Sign Up for the undefined Newsletter

But Wu and Lam never delivered Triton Center, and instead allegedly diverted investor funds to other entities they controlled, including a corporation that paid $14.2 million for the Little Farm Trailer Park in El Portal in 2015, court filings show. In 2021, the city of Miami condemned the immigration building’s gutted shell, and the site remains dormant. 

Liu and 20 other investors received temporary U.S. residency, but they have not been given permanent status, Read said. Other investors remained in China, and were unable to come to the U.S. due to the project never breaking ground, she added. 

Goldberg, the court-appointed receiver, entered into the proposed settlement with Wu and Lam to avoid a prolonged and costly legal battle, according to a court filing from October of last year. 

By agreeing to pay Wu $5 million from the sale of the immigration building site and the former trailer park, the receiver could move ahead with marketing and selling both properties to achieve the best possible outcome for the investors, Goldberg’s motion states. 

“The payment to investors is the priority, and the receiver is hopeful that the sale will result in funds sufficient to make the investors whole,” Goldberg wrote. Investors can then redeploy their recovered capital into another EB-5 project, and reapply for permanent U.S. residency, Goldberg added. 

Buyer backs out of trailer park purchase

In December, B Group Capital Management, a Miami-based real estate firm led by CEO Sebastian Barbagallo, submitted a $102 million stalking horse bid for the two development sites. But recent court filings show B Group backed out of buying the trailer park after discovering portions of the property are contaminated from old, abandoned septic tanks that Wu and Lam did not have removed.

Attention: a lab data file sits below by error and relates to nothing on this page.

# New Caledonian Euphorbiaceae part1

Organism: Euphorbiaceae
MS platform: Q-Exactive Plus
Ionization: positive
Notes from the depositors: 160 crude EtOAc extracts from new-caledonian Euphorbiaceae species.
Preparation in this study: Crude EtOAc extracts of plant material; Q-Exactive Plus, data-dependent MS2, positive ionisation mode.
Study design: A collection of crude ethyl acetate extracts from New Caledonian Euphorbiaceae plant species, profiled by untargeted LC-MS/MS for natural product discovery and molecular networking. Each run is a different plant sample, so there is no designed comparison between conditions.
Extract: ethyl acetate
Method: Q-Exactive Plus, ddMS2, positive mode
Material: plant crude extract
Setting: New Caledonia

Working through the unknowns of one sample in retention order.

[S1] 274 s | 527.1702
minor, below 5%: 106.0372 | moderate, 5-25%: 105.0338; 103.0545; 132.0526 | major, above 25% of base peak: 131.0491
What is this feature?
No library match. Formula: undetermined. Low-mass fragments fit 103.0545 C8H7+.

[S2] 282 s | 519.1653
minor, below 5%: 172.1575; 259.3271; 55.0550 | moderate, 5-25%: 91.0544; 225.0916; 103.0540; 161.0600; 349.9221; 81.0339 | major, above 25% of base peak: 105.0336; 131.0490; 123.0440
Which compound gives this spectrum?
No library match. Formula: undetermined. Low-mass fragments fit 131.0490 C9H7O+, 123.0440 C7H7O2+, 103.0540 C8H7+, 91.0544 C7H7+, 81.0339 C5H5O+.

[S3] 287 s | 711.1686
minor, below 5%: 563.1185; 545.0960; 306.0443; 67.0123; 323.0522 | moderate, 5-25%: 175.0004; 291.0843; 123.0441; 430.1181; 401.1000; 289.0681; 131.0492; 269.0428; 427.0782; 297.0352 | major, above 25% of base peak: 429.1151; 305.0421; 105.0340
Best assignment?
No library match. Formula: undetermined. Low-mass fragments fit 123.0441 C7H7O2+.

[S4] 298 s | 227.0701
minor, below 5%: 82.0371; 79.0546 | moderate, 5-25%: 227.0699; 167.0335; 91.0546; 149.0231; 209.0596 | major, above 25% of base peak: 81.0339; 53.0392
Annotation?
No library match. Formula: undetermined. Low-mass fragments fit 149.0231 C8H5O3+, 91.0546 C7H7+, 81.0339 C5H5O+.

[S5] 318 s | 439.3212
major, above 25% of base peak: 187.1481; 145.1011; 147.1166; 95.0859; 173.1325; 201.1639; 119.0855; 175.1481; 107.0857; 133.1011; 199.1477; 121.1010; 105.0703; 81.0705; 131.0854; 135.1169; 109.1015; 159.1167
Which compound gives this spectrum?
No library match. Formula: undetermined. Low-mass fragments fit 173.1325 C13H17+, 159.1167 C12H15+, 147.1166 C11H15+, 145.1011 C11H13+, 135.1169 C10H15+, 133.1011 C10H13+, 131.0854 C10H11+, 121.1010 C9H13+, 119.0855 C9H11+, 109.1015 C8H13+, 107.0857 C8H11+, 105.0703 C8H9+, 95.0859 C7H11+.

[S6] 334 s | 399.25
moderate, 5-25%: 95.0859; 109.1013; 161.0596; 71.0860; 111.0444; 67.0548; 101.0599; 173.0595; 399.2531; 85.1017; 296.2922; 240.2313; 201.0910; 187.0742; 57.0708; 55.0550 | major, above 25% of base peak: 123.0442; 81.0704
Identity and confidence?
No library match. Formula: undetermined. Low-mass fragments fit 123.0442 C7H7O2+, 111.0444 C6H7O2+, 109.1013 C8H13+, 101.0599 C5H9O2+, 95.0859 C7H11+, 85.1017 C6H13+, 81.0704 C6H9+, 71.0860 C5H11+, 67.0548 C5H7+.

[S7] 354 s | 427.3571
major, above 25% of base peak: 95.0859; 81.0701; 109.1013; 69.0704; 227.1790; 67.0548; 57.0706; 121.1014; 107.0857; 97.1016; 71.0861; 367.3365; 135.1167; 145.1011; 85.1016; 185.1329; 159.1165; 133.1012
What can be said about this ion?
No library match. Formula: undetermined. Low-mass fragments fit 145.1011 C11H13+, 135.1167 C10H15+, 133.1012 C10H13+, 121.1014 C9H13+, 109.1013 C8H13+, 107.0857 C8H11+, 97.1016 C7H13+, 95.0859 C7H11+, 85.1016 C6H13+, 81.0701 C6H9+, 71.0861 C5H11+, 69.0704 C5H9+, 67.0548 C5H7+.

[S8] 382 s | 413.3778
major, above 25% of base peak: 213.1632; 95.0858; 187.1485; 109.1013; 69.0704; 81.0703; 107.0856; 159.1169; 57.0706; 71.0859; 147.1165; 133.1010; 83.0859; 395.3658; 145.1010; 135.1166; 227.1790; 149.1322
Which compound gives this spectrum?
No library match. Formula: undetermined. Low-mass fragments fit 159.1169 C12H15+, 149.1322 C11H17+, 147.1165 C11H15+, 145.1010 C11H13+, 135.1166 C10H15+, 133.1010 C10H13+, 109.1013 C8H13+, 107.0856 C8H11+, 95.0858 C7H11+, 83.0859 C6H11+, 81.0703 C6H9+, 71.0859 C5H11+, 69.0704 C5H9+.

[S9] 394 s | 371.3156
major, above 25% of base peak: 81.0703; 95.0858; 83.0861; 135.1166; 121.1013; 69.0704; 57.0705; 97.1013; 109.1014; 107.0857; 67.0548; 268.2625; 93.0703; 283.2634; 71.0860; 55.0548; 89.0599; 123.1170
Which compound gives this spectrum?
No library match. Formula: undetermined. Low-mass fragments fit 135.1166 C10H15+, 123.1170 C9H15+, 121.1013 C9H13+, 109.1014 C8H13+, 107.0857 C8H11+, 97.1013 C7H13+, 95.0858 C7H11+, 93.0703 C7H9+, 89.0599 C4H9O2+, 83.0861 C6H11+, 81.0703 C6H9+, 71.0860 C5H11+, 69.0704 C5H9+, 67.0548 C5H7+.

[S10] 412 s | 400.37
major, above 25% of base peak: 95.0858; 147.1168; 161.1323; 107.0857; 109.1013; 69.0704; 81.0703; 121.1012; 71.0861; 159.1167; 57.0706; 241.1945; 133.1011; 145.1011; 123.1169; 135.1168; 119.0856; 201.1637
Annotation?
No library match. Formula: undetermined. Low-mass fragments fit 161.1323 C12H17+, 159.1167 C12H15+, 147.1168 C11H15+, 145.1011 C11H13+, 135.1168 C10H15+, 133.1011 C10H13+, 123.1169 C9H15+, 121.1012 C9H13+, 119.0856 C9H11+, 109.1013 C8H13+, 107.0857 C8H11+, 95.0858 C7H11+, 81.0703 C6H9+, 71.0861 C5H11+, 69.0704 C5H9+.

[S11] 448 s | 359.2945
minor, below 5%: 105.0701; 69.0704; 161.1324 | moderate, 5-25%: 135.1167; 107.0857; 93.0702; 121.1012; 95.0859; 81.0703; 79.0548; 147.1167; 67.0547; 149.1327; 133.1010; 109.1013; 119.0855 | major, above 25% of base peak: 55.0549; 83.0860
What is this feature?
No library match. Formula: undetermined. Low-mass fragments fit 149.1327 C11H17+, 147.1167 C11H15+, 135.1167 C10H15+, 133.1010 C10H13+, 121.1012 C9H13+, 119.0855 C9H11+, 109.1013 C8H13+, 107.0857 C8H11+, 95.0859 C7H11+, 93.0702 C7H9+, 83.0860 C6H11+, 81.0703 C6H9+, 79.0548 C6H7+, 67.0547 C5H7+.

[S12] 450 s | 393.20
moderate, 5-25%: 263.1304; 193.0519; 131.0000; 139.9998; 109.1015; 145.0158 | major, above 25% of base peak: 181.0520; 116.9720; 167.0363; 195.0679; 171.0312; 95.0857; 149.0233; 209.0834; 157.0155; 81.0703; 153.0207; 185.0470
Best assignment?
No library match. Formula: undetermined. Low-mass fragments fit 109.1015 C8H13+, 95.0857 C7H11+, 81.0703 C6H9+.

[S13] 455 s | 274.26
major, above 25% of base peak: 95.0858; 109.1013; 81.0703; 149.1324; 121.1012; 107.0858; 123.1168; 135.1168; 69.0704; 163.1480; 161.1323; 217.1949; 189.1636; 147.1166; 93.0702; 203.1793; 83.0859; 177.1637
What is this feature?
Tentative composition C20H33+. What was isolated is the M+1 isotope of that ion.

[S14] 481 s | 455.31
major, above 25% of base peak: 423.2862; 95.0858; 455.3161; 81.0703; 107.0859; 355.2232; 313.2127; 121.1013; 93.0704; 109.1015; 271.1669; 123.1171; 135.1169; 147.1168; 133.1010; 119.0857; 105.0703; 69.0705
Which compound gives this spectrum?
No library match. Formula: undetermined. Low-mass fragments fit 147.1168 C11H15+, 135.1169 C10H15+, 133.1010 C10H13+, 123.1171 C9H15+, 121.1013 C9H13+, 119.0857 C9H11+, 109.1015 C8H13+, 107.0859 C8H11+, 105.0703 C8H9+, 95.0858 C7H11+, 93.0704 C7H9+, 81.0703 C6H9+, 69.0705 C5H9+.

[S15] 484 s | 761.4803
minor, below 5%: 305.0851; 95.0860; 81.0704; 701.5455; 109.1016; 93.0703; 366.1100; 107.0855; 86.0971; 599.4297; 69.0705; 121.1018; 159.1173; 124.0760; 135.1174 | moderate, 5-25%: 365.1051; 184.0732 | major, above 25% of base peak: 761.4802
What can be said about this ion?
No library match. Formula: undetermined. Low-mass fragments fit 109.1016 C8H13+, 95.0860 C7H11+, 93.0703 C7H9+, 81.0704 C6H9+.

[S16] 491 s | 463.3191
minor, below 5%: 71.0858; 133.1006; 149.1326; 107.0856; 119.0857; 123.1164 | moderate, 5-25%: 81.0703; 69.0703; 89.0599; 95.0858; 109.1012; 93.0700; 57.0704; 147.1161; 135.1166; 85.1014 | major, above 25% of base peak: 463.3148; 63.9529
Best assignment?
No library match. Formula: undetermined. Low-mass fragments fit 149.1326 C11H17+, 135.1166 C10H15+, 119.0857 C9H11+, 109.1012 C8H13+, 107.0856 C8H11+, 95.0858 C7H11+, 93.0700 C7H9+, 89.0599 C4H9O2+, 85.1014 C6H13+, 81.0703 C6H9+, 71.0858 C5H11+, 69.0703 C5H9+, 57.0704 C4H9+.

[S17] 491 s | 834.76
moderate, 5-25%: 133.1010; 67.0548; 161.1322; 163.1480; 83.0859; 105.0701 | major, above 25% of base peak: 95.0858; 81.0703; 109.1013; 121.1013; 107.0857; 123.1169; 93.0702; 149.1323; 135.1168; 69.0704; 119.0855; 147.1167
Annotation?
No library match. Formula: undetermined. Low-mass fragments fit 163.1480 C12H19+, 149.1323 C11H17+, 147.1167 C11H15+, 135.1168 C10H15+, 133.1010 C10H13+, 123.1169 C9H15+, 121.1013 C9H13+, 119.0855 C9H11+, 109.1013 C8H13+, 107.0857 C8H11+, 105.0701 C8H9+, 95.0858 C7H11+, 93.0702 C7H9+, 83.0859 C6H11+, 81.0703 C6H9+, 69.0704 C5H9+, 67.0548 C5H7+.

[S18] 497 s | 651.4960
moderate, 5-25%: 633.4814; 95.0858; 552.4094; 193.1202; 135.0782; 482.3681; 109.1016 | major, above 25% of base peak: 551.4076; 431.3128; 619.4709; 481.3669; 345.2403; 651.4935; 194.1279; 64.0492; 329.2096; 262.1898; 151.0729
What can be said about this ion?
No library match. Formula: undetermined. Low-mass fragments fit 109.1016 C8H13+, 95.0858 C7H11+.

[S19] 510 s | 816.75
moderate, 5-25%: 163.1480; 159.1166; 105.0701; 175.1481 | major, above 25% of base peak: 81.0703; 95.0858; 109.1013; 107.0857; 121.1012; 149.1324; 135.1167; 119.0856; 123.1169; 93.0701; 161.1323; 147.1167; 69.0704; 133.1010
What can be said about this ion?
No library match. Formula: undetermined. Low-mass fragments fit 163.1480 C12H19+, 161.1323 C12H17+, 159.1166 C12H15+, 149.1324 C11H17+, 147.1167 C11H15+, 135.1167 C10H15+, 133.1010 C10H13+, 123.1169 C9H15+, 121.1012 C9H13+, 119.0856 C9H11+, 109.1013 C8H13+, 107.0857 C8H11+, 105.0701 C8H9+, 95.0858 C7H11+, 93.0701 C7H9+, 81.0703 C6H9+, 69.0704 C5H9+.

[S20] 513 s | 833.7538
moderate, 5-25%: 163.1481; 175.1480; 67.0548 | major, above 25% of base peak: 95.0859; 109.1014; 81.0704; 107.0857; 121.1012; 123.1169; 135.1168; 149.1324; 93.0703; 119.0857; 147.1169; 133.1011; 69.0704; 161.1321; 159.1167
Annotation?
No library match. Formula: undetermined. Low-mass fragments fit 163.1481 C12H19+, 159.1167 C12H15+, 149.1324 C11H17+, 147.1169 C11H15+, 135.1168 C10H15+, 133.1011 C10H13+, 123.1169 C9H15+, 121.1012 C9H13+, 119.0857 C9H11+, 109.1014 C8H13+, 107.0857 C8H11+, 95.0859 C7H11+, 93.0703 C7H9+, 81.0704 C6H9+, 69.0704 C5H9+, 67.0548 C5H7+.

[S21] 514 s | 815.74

On March 31, then-Miami-Dade Circuit Court Judge Michael Hanzman, in one of his final acts before retiring from the bench, issued an order approving just the sale of the former immigration property, court records show. B Group submitted a stalking horse offer of $23 million that any other potential bids have to beat. 

The potential high cost of cleaning up the environmental waste at the trailer park has diminished the property’s market value, Read alleged. The receiver has a letter of intent from a potential buyer offering about $45 million, Read added. 

If that’s the case, both properties would sell for a combined $68 million, instead of the $102 million B Group previously bid for the two sites. 

“That’s a $34 million haircut,” Read said. “Investors are possibly looking at only getting 40 cents, 50 cents on the dollar. And, more importantly, they are not getting their visas. The ones who are in this country are at risk of being deported.” 

Barakat disputed Read’s dire assessment of the trailer park’s market value. “Certainly, there are environmental concerns, and it has affected the value of the property,” Barakat said. “Even with that, the receiver expects these investors will be paid off. [The trailer park] is still an outrageously valuable property.” 

Recommended For You